Already installed in the Major Leagues, You wore the jersey of six teams, in addition to your time in the minor leagues, What did you learn from touring different teams in the United States?

—You learn many things, I gained experience at a sporting level, regardless of the team I was playing for. I can tell you that each year I played gave me details about how the league worked, that allowed me to mature my performance as a baseball player, all those years.

“I started thinking about retirement two years before I did.”

I understand… but as Héctor Lavoe sang “everything has its end…” How long did it take you to decide it was time to retire from baseball as an active player?

—I think the idea started two years before. I thought I would go year by year, so I could see how my body behaved. When the 2018-2019 season arrived, I told myself “this will be my last season.” And the truth is that I was already trying very hard in each game. I felt the physical pain more, I also got mentally tired, because I had to work extra... That was the moment when I decided, together with my family, that it would be my last year as an active player.

What has your life transition been like after baseball?

—The only difference is that I am no longer a player, but rather a coach. Because when I retired from baseball in Venezuela, I immediately started working on the spring training in the United States, with the New York Mets, so without pause I started as a coach.

…Y Did you know before you retired that you would still be involved in baseball?

—Yes! I knew that. And, look, after retiring as an active player, I began my role as a coach with the New York Mets.

Endy, andWhat things are you passionate about outside of the field of play?

-Several. I can mention that I am very passionate about, for example, the time I can spend with my family. I am also passionate about music, since I usually play the timpani, there are others, but those are the two things that I enjoy the most in my personal life.

“All my personal projects that have crossed my mind are linked to baseball.”

Has it never crossed your mind do something different than baseball?

—I have always thought about things, I have proposed personal projects, but in general terms all those projects that have crossed my mind, in one way or another, are linked to baseball.

With all your accumulated experience and seeing from a distance, it occurs to me to ask you, If you could change one thing about your career as a professional player, what would it be?

—Honestly, I don't think I would change anything. Although if I think about it a little I would dare to say that the physique. I think that if I had had a better physique during my career, I would have gone much further.

I'm going with something more recent, what did it mean for a player, who played the bulk of his career with the Navegantes del Magallanes team, to have won the Caribbean champion with Los Tiburones de la Guaira?

—It seems to me that the time I played with Navegantes del Magallanes has nothing to do with it. At that time I was not working in Venezuela and the Tiburones de La Guaira called me to hire me. I accepted immediately, and thank God we were able to do a good job together, and become champions of the league and also of the Caribbean Series. Both things have great meaning for me, because I was making my debut as a coach in Venezuela, and starting that way in the National League is very satisfying.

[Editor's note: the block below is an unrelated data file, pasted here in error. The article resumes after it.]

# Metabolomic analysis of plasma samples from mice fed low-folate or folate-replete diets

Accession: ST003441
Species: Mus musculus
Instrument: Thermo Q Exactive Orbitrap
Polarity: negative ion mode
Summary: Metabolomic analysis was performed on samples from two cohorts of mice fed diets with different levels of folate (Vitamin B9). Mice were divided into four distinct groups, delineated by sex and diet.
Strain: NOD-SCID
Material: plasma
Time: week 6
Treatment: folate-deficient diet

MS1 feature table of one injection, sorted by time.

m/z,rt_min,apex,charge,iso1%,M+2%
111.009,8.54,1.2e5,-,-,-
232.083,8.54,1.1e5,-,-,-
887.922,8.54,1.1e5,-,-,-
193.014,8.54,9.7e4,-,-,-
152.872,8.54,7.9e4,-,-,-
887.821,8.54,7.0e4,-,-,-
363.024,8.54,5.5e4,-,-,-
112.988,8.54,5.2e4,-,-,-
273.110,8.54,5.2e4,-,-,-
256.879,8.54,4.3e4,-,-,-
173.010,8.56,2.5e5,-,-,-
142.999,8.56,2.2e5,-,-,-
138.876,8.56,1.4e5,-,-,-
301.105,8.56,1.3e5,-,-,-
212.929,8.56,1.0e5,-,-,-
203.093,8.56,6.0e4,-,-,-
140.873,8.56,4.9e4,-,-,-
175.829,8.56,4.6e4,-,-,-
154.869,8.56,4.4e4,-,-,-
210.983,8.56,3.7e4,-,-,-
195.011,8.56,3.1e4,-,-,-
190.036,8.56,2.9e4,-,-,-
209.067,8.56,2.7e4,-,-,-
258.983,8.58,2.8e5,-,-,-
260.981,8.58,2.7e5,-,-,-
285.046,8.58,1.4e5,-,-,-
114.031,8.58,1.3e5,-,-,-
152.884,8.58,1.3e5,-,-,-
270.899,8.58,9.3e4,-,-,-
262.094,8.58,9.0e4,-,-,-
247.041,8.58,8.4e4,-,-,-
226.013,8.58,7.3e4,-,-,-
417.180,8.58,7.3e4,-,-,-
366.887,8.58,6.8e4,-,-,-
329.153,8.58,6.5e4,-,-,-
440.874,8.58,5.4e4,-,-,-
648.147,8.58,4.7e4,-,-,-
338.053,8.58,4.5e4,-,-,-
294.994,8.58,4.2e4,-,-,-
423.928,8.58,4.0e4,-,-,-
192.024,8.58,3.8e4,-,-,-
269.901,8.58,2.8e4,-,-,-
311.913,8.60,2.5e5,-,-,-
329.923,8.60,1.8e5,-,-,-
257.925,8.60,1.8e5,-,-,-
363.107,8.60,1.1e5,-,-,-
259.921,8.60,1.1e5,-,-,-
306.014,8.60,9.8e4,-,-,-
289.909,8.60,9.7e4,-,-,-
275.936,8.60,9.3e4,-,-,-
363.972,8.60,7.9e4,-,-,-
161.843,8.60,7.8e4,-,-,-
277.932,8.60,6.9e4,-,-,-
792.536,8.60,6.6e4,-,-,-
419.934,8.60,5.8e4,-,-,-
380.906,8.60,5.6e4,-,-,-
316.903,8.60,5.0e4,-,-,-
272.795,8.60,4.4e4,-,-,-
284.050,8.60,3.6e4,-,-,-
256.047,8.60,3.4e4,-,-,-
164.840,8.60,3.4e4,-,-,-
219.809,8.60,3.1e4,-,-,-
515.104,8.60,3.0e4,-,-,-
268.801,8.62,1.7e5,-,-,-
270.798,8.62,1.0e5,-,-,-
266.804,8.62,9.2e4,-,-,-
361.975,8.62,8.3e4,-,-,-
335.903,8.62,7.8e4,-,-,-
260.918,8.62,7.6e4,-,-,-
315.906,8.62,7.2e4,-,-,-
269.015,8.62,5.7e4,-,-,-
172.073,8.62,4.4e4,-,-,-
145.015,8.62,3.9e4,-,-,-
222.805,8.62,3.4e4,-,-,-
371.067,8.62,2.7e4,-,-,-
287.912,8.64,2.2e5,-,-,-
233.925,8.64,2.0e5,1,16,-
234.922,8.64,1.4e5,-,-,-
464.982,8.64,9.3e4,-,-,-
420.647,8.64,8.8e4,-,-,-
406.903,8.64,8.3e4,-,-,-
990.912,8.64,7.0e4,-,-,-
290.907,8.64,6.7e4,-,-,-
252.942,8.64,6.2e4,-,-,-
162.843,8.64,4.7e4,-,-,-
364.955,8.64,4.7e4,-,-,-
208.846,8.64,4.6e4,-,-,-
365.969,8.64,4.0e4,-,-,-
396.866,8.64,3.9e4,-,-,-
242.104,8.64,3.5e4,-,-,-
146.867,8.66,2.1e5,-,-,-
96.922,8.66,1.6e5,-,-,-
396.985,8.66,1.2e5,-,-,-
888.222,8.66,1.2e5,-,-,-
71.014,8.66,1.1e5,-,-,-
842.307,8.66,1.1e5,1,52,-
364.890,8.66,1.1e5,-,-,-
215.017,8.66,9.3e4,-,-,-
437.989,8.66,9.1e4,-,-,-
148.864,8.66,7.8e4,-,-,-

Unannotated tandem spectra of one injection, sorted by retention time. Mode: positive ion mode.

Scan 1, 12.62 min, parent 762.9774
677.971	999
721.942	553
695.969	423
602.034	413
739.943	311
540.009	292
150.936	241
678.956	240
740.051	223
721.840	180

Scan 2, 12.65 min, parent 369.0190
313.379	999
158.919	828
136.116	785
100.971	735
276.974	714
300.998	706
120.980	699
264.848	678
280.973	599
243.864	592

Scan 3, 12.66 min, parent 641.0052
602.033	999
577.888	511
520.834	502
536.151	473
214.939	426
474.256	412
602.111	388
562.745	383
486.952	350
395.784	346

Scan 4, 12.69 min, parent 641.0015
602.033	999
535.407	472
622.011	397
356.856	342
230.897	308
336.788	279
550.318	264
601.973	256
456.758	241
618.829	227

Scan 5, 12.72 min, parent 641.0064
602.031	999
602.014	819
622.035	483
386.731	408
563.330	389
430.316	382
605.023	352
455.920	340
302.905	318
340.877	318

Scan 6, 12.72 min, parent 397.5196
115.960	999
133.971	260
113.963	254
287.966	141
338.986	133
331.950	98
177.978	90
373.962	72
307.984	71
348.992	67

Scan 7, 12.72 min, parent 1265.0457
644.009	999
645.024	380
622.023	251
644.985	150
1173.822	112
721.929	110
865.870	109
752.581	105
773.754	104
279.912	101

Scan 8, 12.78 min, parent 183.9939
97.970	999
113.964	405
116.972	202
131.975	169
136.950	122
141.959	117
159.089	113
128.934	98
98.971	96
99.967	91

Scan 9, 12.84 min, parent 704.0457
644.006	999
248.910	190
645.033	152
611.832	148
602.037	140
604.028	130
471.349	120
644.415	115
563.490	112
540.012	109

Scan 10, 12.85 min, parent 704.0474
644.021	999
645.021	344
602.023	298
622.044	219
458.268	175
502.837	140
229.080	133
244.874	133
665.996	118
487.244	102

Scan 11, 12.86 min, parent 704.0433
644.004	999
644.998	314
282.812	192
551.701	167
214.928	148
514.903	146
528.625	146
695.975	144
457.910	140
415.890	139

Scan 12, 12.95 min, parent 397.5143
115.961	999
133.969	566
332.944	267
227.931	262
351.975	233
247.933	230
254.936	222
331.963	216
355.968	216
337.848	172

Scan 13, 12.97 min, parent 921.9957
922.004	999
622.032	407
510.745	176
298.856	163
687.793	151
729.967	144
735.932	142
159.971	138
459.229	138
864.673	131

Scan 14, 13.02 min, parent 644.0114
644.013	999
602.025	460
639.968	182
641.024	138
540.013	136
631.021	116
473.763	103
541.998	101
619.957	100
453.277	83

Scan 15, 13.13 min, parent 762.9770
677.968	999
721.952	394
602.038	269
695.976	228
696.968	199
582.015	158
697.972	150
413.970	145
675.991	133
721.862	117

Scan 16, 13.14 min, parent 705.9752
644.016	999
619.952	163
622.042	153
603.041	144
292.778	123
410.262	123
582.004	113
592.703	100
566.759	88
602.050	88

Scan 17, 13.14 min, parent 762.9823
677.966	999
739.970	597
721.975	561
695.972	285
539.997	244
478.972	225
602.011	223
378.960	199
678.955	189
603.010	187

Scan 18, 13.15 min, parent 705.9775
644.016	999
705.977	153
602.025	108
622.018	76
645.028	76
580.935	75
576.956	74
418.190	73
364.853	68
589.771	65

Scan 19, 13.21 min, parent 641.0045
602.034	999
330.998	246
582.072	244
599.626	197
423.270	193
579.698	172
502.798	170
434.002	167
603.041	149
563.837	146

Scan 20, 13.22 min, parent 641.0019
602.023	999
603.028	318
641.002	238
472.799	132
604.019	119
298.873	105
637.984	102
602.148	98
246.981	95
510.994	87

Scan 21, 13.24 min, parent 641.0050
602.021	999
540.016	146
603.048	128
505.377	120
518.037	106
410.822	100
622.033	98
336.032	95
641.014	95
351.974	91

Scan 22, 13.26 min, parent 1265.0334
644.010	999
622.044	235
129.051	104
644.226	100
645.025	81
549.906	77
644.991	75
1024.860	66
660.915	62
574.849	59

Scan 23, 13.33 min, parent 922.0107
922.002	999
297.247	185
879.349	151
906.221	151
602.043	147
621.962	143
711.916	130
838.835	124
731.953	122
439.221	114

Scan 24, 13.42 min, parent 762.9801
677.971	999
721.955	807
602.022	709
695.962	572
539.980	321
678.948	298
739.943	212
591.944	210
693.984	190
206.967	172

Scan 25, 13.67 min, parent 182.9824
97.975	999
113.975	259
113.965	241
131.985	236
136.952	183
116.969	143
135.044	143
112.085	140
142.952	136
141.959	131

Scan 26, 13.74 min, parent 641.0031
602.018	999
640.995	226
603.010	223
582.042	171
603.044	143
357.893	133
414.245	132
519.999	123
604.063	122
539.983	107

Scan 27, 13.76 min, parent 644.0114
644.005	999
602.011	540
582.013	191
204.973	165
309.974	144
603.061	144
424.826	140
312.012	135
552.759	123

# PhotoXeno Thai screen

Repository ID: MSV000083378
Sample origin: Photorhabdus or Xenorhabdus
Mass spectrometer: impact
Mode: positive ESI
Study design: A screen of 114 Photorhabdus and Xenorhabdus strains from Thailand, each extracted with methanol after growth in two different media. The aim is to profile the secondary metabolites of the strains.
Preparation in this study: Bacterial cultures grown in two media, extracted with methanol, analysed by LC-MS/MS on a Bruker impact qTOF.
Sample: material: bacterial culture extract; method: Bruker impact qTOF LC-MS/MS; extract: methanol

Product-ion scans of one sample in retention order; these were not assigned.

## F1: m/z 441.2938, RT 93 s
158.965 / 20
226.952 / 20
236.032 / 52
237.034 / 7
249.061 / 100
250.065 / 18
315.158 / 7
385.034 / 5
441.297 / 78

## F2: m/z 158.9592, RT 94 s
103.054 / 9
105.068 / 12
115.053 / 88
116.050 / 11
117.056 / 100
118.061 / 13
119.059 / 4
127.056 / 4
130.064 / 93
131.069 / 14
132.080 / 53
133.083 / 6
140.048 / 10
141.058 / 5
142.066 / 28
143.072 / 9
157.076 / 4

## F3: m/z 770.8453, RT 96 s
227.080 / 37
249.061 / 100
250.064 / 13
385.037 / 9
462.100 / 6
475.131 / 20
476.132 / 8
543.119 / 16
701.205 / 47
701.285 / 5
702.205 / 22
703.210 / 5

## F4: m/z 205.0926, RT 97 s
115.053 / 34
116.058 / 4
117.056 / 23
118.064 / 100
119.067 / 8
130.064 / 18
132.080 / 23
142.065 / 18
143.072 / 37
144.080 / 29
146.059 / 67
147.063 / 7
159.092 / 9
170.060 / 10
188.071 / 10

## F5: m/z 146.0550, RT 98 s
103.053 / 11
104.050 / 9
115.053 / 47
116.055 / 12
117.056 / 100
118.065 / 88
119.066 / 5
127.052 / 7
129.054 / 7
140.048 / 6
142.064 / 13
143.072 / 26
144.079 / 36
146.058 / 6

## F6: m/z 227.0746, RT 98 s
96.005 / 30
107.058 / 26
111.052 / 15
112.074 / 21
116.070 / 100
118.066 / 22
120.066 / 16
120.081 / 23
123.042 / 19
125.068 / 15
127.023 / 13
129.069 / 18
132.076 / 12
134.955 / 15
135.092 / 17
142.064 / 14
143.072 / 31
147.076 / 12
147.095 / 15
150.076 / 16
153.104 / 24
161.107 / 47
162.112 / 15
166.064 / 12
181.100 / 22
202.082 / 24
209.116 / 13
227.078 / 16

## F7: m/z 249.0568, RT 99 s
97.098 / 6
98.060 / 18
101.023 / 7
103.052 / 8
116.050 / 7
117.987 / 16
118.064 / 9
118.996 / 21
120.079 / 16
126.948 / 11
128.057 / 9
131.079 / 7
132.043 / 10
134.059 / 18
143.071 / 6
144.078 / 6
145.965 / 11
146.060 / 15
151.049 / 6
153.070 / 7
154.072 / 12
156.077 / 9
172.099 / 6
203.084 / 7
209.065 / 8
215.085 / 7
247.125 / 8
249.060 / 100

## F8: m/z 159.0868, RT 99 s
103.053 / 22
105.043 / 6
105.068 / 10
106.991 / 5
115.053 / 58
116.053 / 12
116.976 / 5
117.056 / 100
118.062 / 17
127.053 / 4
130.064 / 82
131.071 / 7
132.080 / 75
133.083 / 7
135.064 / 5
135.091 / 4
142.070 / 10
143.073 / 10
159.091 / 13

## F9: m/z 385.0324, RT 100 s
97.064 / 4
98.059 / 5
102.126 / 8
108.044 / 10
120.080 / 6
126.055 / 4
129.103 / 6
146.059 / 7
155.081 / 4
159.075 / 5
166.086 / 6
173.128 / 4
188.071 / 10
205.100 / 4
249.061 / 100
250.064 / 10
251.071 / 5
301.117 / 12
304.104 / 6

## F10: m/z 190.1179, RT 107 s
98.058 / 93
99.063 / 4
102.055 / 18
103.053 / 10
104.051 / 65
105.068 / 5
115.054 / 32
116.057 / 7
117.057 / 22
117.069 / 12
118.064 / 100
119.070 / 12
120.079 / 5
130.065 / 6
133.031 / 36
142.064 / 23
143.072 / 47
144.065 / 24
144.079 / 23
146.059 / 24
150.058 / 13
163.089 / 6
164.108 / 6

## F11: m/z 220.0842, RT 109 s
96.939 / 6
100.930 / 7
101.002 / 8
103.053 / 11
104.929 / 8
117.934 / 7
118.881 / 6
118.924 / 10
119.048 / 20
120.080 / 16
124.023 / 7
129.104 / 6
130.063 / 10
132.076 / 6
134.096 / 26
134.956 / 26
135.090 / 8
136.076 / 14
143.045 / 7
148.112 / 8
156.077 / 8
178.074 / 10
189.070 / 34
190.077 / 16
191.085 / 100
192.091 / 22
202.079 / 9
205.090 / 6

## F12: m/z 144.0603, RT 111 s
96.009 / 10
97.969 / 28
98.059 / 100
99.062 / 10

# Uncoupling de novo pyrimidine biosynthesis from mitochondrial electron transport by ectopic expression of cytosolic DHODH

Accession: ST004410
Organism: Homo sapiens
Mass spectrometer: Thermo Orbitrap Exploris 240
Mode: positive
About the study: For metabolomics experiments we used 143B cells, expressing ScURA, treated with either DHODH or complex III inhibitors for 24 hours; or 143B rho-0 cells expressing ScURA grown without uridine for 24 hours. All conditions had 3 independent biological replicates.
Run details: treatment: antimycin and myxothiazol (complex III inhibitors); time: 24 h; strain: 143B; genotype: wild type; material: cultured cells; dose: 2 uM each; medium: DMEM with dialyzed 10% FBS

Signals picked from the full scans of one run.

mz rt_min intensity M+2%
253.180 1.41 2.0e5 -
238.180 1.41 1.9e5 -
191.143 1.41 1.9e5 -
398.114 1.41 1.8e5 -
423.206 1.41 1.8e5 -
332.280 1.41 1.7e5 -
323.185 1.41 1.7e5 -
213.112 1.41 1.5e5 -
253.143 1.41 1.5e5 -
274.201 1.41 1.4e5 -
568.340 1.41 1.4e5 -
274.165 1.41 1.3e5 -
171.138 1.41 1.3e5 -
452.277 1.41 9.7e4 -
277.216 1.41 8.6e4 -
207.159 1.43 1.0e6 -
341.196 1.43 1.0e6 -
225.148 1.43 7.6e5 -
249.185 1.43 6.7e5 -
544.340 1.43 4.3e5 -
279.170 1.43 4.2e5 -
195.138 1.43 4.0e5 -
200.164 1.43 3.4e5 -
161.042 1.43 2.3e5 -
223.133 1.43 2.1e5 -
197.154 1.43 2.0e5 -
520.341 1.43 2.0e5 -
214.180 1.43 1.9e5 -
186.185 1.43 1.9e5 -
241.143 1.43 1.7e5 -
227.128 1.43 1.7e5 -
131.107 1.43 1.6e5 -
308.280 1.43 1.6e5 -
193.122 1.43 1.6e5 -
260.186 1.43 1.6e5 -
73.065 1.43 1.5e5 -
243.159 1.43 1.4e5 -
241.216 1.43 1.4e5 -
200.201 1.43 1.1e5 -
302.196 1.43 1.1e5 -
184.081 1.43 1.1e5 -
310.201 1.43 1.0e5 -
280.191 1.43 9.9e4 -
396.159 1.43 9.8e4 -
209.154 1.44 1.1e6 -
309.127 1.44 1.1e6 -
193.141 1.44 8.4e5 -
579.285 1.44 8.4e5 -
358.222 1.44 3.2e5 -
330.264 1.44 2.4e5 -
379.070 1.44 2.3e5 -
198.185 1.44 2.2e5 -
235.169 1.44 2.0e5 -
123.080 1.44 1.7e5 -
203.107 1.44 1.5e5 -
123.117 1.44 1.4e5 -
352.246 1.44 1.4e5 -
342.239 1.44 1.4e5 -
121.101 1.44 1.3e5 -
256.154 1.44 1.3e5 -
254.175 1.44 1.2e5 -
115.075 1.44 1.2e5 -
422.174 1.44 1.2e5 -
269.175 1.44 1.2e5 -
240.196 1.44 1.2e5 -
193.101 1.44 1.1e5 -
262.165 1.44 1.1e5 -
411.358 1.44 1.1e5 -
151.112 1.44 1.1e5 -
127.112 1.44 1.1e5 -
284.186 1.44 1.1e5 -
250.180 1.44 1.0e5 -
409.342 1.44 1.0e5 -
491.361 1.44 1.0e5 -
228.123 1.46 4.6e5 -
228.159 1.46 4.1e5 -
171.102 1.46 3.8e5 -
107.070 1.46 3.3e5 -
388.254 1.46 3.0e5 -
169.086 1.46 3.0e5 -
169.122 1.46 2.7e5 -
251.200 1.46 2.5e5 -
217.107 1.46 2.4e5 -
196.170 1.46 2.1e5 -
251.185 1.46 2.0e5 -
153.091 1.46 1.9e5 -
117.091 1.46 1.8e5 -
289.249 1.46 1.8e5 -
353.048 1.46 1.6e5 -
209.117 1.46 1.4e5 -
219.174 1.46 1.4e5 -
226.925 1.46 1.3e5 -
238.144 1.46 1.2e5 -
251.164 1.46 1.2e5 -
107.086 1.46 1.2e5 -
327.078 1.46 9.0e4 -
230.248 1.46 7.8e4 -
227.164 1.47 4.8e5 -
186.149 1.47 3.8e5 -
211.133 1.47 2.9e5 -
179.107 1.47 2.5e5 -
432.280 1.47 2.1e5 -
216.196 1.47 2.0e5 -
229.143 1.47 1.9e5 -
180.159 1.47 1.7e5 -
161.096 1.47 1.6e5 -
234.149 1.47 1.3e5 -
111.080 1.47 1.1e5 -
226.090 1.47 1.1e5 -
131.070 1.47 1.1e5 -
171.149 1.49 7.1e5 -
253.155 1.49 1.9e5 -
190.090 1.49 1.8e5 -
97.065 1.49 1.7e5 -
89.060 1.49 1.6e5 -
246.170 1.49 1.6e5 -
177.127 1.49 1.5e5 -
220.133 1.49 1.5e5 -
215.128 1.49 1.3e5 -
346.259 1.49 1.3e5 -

Even if you are not a fan of Los Tiburones, it would be mean not to recognize that that team did something exciting. Especially for the 38-year drought without achieving a championship title. Which moment from this last season do you remember most intensely?

—There were many exciting games, but to name one, I would say it was the last game of the regular season against Los Leones del Caracas. For me that was our crucial moment, because we were playing for qualification, and winning that game really relieved us... It was also a very, very good game.

I think they were very tense games, now Endy, How do you experience the pressure and emotions of the game from the coaching position?

—The pressure is experienced differently, because as a player you concentrate on what you are doing on the field, you try to stay focused on the game. Now, it is very different when you assume your role as a coach, since you are not within the two lines. The pressure then consists of expecting the players to do a good job, and to be able to execute the planned things in the moments of greatest pressure. Because all the work that is done as a coach is prior to the game, during practices. In the game you only have to wait, see the fruit of that work. That's the pressure, expecting the players to do the job, to do well.

The one on the stirrup… With your knowledge of this sport, what is your opinion of the changes that have been introduced to current baseball?

—Regarding those changes, I tell you that I have agreed with some and disagreed with others, that is on a personal basis, but I consider that if these changes are made for the evolution of the sport, and so that we do not remain stagnant, welcome. Baseball must continue to move forward, must continue to experiment with new rules, and I think our job is to adapt and continue to innovate along with the changes that are proposed.

Well. Grateful, teacher!

-To you!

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Ernesto J. Navarro is a journalist and writer, author of three collections of poems and the novel Puerto Nuevo. Winner of the 2015 National Journalism Award. RRSS: @ernestojnavarro